|In the early years|
Chess was always the favorite game in her family and her father, a professor at a technical institute in Moscow, had a First Category rating during his student years and often played n Moscow tournaments. A First Category rating was equal to around 2000 Elo.
During the Moscow 1925 tournament is when he taught Olga to play chess; afterward she attended the tournament and analyzed the games. Not long after that she was invited to play in her school's championship and made a creditable score. After the tournament, with the help of her father, she analyzed the games she had lost and was determined not to repeat the mistakes she made in those games.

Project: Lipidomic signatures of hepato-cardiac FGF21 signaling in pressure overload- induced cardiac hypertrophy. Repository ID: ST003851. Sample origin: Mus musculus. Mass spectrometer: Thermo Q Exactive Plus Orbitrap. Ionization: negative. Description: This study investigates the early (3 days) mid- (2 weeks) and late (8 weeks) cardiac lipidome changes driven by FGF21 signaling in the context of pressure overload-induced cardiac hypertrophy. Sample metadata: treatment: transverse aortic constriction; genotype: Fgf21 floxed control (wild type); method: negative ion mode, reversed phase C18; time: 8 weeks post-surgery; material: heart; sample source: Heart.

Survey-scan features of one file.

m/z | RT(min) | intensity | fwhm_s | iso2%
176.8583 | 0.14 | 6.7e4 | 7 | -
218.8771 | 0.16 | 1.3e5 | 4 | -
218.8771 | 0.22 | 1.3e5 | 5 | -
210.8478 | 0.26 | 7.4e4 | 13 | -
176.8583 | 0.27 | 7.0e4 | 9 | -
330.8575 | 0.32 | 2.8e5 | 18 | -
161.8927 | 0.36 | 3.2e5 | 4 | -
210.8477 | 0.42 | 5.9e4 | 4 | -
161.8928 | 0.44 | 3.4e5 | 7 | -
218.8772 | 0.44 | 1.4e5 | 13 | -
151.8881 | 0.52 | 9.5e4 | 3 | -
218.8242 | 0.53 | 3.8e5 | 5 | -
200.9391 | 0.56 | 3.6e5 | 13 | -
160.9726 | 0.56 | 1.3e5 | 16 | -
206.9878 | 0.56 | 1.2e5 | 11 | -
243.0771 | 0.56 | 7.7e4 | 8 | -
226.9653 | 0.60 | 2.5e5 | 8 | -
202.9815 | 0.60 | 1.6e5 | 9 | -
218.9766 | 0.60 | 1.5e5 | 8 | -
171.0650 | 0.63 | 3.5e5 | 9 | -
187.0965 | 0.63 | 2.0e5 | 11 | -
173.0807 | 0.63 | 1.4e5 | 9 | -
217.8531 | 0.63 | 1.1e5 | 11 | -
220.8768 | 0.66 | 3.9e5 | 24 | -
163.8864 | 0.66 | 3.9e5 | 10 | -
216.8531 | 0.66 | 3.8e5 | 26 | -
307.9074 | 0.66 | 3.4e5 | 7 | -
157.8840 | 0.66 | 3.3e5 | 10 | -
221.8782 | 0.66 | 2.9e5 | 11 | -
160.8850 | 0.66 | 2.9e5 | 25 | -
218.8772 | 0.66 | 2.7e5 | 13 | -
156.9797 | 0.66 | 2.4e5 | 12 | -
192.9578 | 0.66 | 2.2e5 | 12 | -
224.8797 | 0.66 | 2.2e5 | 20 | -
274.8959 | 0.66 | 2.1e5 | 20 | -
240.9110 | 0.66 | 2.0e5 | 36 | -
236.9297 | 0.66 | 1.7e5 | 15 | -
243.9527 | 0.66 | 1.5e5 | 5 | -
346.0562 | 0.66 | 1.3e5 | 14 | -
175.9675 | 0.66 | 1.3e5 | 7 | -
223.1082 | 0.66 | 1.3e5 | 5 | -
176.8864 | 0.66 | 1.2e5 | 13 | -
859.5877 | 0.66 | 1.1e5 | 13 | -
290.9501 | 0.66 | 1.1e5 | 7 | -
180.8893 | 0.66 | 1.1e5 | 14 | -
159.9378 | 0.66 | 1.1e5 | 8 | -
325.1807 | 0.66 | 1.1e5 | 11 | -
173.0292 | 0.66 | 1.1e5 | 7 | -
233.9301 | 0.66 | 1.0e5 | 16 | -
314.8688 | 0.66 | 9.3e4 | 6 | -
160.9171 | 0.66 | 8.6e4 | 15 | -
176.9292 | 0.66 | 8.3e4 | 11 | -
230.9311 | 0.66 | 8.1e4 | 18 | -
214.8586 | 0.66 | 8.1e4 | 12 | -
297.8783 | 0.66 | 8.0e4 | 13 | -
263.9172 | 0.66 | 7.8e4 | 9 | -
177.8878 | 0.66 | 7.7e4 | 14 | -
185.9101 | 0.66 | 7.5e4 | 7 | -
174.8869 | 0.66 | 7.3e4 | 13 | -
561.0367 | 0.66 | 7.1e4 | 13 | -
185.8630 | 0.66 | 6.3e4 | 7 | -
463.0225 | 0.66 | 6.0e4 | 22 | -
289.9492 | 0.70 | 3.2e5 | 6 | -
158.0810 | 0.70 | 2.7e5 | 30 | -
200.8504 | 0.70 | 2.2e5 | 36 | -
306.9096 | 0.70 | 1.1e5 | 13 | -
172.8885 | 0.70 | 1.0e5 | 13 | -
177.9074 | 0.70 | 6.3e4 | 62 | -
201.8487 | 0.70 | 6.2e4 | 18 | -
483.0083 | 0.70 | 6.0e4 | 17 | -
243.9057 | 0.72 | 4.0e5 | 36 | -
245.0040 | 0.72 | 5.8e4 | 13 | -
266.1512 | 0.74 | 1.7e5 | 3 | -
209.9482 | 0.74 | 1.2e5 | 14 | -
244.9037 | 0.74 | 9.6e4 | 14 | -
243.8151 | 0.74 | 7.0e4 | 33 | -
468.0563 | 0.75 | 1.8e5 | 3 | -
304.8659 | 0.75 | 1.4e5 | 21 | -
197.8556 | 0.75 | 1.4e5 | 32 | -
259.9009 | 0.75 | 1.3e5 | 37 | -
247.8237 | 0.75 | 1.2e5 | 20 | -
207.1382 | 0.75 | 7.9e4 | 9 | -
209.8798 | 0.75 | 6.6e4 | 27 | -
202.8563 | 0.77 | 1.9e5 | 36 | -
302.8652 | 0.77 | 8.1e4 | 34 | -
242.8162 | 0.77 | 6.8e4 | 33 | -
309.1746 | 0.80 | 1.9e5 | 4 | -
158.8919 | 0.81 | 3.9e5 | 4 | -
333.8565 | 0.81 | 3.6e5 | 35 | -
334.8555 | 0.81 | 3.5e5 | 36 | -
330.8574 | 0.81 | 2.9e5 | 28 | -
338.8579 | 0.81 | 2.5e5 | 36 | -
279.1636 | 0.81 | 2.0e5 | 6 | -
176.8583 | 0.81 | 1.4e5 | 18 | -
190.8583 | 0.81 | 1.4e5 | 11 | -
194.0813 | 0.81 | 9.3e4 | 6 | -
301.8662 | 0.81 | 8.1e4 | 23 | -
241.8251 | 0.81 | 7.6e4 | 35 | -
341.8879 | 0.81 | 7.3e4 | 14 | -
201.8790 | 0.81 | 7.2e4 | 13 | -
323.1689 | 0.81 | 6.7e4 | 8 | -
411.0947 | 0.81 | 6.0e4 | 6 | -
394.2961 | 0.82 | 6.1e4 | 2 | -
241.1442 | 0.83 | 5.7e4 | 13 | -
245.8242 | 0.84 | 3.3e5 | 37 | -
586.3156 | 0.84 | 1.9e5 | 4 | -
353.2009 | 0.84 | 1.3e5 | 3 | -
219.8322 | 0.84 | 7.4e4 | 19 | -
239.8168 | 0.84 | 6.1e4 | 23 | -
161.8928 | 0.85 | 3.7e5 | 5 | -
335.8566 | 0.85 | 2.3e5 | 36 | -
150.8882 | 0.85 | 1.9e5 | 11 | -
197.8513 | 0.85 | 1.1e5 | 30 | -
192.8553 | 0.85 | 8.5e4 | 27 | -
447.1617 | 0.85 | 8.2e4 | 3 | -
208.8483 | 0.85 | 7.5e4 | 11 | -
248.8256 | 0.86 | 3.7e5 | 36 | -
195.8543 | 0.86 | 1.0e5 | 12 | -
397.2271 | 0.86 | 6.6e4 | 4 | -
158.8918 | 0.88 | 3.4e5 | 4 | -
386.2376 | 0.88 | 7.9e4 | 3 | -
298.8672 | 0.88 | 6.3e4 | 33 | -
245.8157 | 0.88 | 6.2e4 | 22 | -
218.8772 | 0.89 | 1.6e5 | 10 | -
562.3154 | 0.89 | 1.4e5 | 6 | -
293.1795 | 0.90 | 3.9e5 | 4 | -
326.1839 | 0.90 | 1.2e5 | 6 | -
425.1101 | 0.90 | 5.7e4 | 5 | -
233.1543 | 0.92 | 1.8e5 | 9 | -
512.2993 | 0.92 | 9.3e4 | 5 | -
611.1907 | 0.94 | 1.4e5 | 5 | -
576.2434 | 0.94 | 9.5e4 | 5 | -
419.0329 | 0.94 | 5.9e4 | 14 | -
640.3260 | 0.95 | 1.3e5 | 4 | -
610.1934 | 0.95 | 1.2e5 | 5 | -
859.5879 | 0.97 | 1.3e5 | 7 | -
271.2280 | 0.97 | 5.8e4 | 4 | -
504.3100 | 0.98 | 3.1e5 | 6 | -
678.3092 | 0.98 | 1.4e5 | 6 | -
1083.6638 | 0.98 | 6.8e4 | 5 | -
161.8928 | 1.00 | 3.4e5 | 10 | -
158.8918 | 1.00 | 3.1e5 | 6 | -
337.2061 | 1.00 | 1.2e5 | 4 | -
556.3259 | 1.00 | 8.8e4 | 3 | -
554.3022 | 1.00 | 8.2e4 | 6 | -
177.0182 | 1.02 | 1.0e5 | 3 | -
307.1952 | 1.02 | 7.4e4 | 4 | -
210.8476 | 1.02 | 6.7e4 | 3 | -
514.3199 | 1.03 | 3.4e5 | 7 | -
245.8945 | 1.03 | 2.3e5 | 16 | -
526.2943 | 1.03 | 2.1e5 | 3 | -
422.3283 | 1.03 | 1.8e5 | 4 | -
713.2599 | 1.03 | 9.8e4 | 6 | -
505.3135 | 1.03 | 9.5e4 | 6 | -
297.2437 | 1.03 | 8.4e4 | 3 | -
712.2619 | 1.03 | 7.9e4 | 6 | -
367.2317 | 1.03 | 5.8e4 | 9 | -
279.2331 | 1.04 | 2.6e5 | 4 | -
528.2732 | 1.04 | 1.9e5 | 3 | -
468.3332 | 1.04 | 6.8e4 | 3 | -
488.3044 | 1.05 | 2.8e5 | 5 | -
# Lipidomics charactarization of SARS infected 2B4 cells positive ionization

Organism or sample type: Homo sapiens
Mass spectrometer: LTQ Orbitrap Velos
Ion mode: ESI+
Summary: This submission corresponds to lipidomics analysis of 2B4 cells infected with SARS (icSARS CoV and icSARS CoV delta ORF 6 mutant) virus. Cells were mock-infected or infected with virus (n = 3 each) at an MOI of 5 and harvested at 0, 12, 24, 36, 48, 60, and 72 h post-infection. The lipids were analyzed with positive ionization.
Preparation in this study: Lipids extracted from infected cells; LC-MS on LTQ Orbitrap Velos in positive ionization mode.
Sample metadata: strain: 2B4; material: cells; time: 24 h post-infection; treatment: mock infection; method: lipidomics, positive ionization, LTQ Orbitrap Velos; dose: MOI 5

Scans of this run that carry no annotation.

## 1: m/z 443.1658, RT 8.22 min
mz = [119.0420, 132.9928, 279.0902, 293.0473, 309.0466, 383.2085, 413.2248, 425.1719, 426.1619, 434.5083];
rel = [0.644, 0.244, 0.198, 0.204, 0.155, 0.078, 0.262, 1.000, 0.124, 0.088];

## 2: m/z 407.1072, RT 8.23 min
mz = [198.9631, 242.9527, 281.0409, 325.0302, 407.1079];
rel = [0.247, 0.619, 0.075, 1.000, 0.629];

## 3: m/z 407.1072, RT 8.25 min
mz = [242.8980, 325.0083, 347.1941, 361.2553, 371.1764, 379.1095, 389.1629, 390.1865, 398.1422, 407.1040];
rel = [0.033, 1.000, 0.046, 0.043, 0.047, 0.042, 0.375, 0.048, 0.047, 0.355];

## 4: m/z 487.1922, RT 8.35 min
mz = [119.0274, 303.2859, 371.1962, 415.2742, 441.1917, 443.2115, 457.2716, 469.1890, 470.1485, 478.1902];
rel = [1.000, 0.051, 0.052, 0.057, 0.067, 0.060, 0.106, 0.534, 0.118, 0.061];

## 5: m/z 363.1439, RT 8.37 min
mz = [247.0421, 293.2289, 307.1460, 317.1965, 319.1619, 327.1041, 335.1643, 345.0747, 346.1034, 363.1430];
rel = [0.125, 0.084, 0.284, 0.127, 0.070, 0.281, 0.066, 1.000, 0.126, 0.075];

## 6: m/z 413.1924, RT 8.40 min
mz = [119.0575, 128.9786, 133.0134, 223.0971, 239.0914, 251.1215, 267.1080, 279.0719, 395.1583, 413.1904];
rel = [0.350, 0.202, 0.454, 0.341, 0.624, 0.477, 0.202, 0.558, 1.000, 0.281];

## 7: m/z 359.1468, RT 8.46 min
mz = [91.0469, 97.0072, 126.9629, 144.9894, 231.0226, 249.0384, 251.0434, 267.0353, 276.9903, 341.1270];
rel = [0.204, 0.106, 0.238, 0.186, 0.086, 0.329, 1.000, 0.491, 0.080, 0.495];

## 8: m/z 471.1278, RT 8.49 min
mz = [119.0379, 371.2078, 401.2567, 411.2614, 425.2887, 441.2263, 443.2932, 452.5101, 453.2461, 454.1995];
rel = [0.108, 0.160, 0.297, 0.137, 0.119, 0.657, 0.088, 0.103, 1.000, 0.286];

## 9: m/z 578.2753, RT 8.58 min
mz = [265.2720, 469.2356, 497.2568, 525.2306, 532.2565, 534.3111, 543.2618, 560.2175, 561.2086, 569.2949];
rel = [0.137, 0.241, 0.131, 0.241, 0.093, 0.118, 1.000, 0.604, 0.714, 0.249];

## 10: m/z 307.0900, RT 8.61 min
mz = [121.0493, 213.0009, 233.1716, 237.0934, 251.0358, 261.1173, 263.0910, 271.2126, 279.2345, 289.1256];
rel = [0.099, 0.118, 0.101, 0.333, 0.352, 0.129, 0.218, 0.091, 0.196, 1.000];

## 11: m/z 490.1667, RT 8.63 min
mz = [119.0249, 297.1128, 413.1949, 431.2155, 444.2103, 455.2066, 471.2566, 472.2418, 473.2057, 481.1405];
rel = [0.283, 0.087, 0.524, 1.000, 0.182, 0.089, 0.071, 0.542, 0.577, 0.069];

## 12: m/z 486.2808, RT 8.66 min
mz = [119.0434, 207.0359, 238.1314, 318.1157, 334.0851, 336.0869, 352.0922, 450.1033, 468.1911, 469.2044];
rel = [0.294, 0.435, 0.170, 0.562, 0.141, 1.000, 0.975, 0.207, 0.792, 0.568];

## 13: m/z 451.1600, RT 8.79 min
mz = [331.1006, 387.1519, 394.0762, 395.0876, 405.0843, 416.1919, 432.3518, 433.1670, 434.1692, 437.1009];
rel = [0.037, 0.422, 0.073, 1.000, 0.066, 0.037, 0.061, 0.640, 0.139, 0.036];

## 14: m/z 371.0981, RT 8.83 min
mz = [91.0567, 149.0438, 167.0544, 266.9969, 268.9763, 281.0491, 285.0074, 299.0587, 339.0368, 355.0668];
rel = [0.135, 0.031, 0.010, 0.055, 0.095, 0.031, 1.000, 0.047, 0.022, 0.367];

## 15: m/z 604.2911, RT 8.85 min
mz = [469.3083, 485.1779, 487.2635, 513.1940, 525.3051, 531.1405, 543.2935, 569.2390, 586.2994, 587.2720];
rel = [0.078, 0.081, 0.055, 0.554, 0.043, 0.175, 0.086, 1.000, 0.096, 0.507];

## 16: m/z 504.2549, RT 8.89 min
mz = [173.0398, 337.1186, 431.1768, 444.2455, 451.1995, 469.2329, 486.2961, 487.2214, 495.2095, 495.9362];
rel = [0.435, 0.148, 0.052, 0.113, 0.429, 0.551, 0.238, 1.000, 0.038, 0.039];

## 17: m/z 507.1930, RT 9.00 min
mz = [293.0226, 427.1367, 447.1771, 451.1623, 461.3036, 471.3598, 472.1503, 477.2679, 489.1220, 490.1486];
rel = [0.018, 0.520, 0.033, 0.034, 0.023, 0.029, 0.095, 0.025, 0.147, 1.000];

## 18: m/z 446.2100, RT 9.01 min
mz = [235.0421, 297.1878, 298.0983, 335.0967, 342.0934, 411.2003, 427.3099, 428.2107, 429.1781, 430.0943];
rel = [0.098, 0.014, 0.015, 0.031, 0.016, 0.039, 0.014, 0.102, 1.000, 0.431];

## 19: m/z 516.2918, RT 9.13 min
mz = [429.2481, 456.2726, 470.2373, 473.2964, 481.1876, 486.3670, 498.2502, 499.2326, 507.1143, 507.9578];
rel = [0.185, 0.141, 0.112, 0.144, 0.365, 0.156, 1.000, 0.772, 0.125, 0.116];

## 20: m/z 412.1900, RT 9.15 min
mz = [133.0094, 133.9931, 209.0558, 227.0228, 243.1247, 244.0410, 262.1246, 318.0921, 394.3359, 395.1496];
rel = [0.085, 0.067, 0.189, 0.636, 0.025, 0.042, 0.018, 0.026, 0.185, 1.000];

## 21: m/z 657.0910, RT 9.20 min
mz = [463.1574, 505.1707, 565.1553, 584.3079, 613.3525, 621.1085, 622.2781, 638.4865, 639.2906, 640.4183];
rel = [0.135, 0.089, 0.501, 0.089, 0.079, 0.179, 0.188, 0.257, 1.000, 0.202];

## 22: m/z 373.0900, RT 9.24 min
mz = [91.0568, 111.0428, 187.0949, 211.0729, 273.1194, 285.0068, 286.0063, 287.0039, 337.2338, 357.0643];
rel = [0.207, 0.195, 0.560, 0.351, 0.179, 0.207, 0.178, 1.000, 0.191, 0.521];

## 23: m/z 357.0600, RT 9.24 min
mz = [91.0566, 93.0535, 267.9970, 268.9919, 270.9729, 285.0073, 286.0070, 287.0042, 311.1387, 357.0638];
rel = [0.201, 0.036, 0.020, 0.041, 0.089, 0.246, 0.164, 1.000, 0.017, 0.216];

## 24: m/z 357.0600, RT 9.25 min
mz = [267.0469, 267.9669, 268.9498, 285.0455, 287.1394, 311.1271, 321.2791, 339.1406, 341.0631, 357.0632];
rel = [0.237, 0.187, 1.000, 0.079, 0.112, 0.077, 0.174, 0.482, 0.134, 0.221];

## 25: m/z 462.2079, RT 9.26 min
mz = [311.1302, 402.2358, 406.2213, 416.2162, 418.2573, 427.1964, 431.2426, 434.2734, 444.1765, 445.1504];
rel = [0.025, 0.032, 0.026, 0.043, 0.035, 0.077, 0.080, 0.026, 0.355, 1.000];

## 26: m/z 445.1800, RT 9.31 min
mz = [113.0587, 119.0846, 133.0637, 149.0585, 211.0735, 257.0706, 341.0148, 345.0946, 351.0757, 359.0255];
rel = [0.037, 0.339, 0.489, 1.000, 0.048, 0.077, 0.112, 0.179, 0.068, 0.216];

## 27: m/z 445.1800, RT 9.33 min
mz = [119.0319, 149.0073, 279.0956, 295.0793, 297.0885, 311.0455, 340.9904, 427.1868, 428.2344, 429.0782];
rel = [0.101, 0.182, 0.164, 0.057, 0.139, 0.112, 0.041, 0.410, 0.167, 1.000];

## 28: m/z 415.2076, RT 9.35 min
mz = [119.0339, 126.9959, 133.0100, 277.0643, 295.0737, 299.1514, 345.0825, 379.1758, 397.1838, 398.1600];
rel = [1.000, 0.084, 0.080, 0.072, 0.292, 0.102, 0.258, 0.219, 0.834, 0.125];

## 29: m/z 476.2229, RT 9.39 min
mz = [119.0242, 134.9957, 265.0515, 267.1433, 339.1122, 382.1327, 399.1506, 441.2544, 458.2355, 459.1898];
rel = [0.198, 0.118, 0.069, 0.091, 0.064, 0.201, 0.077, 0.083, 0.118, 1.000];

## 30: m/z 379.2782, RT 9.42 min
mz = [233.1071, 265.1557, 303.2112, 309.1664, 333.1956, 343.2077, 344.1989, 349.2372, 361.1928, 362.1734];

|In the later years|
She also played correspondence chess, and became first Women's World Correspondence Chess Champion in 1972 (she also finished second in the next championship, only losing the title to Lora Jakovleva on tie-break, and fifth in the one after that). She is the only player, male or female, to become World Champion in both over-the-board and correspondence chess. Her daughter, Elena Fatalibekova, is also a strong player.
In the following game U.S. women's champion Mona Mae Karff plays too slowly and instead of seeking counterplay she resorts to defensive moves and ends up getting a sound whipping.